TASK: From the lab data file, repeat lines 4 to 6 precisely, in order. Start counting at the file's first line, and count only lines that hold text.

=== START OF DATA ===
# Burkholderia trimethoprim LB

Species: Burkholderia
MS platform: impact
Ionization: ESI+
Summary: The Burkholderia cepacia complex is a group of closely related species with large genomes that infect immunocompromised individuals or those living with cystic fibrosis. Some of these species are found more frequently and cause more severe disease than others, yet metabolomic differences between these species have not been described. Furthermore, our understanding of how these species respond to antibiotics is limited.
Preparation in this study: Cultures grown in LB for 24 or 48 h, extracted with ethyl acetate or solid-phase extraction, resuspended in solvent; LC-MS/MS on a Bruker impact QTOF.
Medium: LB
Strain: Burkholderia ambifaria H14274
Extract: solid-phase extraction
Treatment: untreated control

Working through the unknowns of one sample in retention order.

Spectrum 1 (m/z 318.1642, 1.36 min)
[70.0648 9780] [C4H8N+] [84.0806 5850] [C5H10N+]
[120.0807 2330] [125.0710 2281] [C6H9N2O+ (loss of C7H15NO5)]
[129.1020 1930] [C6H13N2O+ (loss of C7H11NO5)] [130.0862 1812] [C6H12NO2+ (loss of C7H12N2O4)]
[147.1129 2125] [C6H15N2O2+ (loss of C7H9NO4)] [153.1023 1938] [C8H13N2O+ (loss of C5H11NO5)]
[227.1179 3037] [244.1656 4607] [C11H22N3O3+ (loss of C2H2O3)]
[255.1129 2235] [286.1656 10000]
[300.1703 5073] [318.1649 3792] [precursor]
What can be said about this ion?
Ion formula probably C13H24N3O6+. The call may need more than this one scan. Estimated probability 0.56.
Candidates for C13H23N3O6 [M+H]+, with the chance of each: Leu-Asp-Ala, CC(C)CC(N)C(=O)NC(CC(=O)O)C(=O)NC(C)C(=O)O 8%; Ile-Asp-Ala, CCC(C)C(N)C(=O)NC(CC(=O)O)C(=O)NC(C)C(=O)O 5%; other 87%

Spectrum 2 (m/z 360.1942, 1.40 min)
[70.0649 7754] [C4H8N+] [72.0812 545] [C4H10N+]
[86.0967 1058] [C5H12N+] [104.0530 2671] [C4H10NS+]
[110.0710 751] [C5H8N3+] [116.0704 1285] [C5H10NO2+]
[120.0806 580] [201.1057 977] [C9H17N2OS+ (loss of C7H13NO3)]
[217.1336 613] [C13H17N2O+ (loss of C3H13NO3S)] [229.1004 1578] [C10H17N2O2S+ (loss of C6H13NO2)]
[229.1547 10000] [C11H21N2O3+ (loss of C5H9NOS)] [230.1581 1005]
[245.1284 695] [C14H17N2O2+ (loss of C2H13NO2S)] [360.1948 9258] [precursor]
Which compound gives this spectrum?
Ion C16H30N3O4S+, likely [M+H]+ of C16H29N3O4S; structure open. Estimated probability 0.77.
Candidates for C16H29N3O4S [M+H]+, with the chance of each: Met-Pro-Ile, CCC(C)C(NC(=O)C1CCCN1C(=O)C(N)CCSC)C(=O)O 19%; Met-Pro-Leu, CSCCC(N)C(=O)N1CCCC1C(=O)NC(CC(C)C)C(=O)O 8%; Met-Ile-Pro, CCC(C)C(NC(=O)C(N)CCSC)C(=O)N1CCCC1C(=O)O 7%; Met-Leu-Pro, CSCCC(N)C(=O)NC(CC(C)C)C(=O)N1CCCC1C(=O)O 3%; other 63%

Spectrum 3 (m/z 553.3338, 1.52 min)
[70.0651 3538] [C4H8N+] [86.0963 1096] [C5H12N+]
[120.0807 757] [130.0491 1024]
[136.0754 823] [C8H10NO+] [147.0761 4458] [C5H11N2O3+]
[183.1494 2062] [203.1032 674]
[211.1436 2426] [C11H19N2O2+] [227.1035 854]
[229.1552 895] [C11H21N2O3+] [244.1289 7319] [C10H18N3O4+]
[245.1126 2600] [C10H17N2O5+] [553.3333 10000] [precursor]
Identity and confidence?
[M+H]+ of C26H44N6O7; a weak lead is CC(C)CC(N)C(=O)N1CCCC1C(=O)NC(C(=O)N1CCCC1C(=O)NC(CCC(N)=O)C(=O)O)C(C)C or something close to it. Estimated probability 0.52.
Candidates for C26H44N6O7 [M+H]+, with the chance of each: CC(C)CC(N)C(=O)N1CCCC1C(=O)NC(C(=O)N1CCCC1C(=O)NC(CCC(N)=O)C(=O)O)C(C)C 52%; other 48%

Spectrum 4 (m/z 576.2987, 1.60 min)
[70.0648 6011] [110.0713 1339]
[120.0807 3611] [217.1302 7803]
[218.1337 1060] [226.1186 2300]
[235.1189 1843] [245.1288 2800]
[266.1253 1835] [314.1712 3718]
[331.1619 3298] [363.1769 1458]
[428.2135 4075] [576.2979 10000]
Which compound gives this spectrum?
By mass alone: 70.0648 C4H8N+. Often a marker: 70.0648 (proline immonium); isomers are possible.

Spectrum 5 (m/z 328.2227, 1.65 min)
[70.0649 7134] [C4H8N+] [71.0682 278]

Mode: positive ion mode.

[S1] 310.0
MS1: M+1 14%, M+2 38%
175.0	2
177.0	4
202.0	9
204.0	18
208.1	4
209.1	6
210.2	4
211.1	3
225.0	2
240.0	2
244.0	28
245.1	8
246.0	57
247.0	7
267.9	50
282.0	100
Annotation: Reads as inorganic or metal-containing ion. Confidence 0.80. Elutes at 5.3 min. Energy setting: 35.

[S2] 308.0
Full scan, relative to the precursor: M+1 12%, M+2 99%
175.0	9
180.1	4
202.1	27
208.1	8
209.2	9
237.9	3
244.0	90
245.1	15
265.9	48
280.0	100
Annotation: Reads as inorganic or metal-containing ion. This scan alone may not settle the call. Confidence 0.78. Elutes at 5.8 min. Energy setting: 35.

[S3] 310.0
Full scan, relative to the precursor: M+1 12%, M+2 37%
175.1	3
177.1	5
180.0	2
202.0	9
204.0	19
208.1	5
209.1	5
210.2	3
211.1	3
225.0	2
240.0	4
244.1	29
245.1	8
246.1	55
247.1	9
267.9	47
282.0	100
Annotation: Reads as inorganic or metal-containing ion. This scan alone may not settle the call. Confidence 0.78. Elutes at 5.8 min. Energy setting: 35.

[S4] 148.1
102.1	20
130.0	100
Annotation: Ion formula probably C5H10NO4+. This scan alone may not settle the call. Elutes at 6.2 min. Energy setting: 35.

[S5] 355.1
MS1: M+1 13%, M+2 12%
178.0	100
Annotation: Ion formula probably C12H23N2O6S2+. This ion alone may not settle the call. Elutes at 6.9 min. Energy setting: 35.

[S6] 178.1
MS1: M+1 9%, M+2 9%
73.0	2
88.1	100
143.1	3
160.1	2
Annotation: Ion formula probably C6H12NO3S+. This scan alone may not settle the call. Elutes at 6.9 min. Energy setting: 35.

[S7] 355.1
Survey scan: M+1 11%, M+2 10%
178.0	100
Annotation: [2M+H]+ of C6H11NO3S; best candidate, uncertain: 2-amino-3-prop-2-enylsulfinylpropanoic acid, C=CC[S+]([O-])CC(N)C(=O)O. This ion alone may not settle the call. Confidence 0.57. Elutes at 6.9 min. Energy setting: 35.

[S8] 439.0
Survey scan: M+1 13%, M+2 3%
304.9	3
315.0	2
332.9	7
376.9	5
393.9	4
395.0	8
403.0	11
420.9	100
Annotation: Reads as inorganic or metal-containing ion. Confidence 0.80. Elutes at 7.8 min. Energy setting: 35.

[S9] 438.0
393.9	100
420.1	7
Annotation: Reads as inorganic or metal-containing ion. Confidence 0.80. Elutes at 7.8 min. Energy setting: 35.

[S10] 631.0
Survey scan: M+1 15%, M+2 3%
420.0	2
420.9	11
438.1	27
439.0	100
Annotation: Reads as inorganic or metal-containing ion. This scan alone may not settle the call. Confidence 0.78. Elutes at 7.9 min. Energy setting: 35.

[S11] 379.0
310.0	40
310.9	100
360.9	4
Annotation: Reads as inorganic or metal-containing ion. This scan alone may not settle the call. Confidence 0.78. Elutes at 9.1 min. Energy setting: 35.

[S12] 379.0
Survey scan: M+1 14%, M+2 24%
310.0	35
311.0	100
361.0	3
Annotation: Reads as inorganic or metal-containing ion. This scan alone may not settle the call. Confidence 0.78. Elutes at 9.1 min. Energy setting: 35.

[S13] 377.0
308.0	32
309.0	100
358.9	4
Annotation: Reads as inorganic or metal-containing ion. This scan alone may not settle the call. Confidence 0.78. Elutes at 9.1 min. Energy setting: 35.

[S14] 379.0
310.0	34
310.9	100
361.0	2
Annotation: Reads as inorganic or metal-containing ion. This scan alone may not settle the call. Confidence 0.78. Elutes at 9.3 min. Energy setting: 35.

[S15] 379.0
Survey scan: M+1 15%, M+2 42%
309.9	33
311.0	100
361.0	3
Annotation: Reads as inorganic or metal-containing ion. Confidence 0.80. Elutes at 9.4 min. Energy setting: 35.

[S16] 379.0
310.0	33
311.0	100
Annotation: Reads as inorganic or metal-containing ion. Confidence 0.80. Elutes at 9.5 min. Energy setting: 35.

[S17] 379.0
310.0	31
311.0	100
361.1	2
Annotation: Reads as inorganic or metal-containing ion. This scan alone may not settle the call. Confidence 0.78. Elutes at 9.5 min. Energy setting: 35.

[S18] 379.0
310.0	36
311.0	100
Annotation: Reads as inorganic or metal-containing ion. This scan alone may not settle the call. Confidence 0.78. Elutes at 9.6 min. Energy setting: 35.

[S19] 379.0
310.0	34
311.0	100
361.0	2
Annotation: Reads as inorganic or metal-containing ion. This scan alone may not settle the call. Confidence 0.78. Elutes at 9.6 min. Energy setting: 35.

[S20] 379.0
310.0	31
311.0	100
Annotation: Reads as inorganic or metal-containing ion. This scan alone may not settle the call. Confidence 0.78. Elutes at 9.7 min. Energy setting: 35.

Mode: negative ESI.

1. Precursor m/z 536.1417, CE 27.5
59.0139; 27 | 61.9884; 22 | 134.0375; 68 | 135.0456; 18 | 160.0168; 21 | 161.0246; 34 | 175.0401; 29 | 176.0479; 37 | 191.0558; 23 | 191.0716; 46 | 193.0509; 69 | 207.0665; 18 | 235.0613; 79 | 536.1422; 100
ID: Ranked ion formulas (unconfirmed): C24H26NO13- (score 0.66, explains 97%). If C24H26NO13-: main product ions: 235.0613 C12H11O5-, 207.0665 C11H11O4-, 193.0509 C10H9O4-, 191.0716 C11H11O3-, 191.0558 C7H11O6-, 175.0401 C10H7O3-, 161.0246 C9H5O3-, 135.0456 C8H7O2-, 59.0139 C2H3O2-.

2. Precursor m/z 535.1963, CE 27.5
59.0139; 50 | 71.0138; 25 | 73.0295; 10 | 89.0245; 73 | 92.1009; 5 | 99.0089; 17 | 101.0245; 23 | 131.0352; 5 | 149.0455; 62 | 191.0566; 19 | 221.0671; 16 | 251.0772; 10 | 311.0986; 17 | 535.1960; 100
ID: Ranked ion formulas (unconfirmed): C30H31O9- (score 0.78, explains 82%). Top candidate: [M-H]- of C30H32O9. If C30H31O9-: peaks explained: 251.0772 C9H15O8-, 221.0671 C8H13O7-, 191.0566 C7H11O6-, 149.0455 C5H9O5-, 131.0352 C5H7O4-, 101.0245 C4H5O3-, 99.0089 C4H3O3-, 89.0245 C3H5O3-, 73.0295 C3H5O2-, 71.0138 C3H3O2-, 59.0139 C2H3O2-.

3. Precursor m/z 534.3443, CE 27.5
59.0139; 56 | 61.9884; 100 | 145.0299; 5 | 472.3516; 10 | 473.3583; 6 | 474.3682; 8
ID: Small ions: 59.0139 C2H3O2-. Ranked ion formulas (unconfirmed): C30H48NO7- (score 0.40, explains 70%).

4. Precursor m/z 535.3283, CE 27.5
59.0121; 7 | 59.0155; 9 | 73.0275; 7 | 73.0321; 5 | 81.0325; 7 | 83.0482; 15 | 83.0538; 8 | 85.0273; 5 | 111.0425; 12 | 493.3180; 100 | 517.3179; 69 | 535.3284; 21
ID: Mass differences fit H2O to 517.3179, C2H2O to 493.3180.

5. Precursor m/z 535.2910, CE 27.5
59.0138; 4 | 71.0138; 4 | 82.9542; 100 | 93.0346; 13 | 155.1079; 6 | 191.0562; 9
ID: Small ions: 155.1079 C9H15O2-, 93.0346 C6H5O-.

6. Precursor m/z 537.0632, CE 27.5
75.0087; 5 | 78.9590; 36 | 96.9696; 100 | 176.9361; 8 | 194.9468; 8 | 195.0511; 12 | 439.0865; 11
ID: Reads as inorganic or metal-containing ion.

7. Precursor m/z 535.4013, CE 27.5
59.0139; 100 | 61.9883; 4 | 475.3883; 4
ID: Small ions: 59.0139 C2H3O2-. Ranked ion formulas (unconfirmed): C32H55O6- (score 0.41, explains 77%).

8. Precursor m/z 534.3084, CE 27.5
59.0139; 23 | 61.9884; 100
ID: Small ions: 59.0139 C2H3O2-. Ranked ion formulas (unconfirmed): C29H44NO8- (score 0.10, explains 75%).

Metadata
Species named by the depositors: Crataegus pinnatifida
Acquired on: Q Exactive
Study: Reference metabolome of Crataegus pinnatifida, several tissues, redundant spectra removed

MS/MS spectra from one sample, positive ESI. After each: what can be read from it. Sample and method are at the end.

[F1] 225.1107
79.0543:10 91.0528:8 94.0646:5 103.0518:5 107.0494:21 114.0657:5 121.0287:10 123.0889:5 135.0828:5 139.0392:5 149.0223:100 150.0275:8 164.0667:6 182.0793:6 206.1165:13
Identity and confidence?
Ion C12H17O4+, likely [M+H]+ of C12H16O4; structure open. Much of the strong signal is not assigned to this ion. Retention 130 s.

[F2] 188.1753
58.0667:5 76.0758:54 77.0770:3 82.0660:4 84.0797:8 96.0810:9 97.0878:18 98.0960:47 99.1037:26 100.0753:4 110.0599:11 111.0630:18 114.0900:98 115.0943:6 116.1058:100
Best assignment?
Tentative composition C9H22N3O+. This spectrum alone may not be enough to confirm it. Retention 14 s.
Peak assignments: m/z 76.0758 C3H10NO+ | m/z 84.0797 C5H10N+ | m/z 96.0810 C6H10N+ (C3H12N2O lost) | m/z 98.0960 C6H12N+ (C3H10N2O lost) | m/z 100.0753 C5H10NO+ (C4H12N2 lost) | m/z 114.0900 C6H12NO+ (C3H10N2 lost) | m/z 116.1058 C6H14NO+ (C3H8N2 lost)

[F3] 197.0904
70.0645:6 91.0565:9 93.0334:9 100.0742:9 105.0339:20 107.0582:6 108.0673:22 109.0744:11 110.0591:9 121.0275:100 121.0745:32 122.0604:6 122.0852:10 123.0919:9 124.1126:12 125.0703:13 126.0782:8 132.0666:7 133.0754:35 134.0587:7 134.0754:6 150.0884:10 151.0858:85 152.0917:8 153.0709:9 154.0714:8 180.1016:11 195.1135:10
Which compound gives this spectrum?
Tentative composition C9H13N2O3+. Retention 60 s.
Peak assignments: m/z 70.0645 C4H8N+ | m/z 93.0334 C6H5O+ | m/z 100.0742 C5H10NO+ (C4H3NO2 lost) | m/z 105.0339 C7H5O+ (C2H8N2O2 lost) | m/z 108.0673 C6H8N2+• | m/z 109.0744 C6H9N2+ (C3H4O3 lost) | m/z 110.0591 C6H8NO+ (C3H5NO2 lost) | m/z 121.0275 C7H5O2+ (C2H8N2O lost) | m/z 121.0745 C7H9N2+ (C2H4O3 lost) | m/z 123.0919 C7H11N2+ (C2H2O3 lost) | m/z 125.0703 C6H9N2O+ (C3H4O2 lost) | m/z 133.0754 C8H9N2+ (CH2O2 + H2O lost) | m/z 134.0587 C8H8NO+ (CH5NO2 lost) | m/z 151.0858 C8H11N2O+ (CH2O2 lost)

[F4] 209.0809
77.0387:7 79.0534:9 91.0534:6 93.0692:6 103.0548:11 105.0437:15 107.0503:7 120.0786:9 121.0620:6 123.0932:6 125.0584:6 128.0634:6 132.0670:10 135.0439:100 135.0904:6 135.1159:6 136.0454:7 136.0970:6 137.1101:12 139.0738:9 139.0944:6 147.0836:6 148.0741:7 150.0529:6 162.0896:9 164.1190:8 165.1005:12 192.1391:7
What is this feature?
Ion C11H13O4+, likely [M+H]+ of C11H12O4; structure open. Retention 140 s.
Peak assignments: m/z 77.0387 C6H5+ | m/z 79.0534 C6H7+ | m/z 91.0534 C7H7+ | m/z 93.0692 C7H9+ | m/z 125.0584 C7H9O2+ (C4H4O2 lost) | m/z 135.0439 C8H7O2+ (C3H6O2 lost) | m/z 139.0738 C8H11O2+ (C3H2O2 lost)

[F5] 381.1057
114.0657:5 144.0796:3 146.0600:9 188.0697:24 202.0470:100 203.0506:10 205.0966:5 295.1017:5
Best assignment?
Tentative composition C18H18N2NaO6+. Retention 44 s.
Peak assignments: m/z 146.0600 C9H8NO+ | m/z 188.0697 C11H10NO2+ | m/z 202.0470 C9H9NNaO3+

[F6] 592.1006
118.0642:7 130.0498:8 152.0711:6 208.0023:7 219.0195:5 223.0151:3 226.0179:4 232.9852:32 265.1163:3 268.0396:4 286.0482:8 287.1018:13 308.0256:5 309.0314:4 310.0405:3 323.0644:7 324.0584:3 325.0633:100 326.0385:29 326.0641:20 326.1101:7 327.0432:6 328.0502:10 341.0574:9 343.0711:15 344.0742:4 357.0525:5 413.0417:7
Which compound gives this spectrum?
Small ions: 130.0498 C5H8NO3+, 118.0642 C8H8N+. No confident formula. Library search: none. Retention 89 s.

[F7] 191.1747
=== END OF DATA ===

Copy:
Ionization: ESI+
Summary: The Burkholderia cepacia complex is a group of closely related species with large genomes that infect immunocompromised individuals or those living with cystic fibrosis. Some of these species are found more frequently and cause more severe disease than others, yet metabolomic differences between these species have not been described. Furthermore, our understanding of how these species respond to antibiotics is limited.
Preparation in this study: Cultures grown in LB for 24 or 48 h, extracted with ethyl acetate or solid-phase extraction, resuspended in solvent; LC-MS/MS on a Bruker impact QTOF.